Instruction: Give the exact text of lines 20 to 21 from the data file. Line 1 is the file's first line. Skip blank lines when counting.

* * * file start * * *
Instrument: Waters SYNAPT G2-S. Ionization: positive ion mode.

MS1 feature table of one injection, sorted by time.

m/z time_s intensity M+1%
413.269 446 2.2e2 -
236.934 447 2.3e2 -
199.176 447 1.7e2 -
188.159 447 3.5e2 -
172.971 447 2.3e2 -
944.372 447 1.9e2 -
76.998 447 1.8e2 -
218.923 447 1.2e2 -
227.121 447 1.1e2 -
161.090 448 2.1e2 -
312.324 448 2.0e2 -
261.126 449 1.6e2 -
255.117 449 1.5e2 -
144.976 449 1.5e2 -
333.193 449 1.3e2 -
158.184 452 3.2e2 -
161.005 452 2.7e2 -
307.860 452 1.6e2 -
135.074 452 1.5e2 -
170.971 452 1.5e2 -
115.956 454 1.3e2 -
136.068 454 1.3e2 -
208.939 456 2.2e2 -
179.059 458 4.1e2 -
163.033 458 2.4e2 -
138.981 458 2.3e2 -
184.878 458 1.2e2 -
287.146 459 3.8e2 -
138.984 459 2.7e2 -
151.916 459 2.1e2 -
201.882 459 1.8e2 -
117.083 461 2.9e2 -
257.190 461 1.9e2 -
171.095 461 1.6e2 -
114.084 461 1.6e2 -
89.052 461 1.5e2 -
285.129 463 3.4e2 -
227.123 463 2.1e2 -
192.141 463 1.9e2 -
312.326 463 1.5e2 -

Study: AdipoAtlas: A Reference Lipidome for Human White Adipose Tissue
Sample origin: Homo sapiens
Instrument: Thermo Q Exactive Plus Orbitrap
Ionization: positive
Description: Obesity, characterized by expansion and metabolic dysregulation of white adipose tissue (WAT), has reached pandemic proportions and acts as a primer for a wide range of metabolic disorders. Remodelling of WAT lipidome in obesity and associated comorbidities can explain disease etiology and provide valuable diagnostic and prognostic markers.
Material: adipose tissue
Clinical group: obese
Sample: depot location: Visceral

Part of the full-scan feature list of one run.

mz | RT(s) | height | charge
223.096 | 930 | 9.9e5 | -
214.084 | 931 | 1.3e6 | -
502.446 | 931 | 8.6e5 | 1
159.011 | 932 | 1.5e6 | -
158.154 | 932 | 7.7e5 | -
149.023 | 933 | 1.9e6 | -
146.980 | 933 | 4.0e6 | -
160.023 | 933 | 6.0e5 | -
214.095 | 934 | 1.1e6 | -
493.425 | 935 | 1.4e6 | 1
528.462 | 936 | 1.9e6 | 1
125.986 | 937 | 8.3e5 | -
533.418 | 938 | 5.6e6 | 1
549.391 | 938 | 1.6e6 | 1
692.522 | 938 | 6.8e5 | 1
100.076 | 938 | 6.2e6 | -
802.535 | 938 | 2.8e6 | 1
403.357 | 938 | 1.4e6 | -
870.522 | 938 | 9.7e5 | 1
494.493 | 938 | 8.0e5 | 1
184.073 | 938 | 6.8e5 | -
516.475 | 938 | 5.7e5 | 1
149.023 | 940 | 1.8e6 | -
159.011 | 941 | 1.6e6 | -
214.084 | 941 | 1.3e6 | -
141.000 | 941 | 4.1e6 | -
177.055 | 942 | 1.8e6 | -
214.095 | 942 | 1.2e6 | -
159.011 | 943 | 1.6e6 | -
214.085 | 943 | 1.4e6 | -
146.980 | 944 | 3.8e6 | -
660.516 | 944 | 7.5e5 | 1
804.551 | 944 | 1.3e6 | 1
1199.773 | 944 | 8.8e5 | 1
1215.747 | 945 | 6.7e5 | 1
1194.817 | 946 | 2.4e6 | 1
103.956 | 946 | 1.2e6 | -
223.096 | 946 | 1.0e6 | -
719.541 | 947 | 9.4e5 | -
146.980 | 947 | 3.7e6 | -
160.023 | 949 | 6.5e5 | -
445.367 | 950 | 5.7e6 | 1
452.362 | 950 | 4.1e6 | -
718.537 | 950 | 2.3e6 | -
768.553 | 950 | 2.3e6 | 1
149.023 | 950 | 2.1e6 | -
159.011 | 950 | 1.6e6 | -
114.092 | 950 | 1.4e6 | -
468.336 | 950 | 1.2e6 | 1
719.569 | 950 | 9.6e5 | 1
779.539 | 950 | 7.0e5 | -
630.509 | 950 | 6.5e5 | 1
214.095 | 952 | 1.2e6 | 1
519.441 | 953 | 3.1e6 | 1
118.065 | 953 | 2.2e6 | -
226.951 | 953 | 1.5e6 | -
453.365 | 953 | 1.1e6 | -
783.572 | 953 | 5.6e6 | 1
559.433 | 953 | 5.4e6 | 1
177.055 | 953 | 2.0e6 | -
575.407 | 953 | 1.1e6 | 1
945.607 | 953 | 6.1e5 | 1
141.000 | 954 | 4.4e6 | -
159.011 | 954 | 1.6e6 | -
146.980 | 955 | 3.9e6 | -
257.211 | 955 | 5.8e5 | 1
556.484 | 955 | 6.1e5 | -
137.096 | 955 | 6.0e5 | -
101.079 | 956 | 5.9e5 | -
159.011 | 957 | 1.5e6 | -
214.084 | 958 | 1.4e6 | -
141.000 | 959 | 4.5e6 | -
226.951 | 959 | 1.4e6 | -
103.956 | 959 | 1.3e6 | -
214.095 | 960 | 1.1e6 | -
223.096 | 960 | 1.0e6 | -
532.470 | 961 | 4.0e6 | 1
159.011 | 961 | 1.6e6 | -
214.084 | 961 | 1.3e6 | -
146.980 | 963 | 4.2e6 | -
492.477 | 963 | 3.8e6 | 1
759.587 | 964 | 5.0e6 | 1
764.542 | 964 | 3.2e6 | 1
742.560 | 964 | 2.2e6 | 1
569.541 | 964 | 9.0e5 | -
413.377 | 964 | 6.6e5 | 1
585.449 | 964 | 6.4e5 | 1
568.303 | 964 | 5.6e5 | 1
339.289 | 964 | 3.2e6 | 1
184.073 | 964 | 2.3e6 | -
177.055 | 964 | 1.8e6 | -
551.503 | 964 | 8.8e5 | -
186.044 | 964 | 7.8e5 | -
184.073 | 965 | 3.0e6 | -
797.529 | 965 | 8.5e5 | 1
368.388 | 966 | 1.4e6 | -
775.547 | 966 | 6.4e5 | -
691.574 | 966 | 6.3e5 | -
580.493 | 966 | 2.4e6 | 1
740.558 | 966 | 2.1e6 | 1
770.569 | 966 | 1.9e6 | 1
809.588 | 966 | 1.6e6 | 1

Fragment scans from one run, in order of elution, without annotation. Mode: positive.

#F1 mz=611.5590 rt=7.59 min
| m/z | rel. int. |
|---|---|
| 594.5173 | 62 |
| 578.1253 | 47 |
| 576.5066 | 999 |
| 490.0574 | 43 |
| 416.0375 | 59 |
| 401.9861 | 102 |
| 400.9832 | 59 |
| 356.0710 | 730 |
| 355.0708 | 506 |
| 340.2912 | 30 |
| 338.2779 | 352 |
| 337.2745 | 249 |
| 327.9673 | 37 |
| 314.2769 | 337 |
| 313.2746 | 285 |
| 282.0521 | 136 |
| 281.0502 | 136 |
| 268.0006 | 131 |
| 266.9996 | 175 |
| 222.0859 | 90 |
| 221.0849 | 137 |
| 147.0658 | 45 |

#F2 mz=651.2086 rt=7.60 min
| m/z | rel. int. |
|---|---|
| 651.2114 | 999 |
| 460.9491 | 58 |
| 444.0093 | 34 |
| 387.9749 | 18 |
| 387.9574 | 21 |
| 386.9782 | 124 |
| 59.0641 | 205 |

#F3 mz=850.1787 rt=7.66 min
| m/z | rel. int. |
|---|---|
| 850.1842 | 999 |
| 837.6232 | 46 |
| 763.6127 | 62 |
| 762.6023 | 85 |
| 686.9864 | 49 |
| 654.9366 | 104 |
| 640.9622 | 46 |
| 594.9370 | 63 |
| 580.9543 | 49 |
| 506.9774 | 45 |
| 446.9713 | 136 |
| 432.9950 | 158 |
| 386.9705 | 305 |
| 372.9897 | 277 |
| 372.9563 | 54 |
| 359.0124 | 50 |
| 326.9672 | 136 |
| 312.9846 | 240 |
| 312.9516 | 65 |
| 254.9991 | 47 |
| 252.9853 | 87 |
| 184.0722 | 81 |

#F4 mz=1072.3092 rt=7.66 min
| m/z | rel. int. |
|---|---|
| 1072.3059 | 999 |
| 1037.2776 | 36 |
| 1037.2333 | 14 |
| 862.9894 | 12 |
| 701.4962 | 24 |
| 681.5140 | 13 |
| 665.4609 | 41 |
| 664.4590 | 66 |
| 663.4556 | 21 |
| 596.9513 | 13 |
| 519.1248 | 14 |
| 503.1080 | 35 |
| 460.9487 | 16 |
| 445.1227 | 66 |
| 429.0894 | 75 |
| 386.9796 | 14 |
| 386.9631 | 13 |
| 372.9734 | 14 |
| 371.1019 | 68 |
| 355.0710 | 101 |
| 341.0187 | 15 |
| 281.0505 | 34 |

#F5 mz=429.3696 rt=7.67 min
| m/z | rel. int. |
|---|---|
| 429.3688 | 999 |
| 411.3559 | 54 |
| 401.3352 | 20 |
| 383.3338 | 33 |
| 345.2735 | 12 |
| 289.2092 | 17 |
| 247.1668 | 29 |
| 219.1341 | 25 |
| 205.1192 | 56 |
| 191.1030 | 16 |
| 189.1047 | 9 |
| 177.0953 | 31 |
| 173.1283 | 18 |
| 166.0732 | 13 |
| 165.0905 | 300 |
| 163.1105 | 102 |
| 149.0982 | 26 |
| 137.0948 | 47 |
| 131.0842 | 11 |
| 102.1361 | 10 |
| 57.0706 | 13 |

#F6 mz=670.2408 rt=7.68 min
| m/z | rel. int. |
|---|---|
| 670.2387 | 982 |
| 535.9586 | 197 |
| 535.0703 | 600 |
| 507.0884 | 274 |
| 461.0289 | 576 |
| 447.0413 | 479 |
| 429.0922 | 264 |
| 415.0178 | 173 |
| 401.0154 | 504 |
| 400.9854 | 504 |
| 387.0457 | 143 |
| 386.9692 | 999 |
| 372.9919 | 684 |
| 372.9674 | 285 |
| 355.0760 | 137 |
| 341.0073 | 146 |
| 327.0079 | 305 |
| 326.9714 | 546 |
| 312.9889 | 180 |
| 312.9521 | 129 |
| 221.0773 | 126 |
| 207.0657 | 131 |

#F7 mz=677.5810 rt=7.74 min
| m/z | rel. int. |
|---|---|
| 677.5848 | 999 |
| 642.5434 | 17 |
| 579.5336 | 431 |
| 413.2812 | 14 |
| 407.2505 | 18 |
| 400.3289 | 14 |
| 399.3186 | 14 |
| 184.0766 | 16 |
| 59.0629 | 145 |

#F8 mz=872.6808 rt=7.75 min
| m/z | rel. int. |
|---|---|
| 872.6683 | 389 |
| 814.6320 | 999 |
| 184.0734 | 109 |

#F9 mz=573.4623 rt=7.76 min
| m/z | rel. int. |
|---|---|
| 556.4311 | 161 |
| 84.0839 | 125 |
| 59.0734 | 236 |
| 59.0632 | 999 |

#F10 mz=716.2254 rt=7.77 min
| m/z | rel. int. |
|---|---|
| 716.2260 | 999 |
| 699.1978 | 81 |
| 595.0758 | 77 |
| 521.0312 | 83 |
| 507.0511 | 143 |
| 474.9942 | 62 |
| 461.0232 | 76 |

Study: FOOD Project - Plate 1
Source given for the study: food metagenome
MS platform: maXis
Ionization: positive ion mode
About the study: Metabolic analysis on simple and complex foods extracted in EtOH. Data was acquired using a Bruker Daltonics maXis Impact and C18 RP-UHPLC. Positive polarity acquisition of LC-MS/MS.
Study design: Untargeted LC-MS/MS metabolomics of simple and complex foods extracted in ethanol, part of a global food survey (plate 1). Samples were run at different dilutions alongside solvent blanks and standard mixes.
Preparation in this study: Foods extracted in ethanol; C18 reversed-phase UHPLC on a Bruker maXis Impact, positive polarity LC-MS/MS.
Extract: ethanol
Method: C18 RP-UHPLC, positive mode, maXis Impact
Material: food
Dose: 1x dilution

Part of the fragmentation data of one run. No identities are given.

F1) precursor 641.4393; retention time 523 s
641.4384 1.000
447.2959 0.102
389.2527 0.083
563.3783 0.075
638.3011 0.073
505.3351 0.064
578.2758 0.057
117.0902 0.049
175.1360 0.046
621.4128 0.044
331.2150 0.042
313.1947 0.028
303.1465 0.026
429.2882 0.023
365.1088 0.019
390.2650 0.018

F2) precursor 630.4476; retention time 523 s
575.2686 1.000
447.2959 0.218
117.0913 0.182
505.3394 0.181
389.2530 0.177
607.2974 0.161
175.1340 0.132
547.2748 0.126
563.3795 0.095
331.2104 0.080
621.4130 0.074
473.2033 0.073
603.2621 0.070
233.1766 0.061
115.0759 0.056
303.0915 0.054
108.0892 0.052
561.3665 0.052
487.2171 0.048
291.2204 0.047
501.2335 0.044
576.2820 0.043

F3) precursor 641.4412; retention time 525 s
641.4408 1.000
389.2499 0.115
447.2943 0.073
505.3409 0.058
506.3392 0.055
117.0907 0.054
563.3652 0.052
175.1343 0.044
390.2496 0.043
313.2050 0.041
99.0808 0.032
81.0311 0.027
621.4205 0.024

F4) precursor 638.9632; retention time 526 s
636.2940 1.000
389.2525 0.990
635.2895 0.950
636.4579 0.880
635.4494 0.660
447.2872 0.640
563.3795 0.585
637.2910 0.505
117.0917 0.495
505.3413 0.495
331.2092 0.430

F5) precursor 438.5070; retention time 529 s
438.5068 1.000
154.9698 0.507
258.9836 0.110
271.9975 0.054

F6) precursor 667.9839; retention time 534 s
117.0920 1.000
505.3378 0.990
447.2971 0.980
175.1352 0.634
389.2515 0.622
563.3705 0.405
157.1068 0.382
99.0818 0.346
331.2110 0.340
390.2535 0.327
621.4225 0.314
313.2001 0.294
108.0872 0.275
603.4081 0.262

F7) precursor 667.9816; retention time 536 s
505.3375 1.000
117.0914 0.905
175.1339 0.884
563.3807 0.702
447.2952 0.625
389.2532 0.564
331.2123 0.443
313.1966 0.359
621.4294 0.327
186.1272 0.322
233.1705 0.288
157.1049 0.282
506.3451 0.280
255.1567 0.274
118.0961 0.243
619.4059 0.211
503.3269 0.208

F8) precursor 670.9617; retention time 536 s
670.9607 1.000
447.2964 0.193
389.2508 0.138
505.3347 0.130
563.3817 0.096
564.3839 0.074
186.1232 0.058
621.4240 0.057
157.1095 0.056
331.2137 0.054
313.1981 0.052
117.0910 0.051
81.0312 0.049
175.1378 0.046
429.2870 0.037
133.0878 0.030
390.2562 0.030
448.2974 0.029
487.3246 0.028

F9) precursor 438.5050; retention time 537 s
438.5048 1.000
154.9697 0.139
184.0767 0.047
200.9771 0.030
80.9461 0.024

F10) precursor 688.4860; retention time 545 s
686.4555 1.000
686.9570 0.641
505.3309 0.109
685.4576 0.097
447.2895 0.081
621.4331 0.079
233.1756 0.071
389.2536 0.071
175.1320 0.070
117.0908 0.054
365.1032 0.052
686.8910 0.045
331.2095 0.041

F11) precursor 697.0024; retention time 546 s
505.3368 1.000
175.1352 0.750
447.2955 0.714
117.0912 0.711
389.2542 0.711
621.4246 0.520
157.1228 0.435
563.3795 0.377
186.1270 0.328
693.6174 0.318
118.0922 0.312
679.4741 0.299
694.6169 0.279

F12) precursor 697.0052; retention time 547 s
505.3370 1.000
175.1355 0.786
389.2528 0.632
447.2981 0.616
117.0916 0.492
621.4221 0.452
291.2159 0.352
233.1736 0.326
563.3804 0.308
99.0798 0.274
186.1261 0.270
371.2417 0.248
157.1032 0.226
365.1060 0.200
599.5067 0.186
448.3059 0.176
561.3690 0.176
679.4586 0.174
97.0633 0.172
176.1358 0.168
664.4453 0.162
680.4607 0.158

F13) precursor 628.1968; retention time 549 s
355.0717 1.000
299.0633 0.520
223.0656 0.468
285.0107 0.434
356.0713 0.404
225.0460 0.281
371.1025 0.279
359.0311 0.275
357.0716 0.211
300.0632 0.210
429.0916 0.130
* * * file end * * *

161.005 452 2.7e2 -
307.860 452 1.6e2 -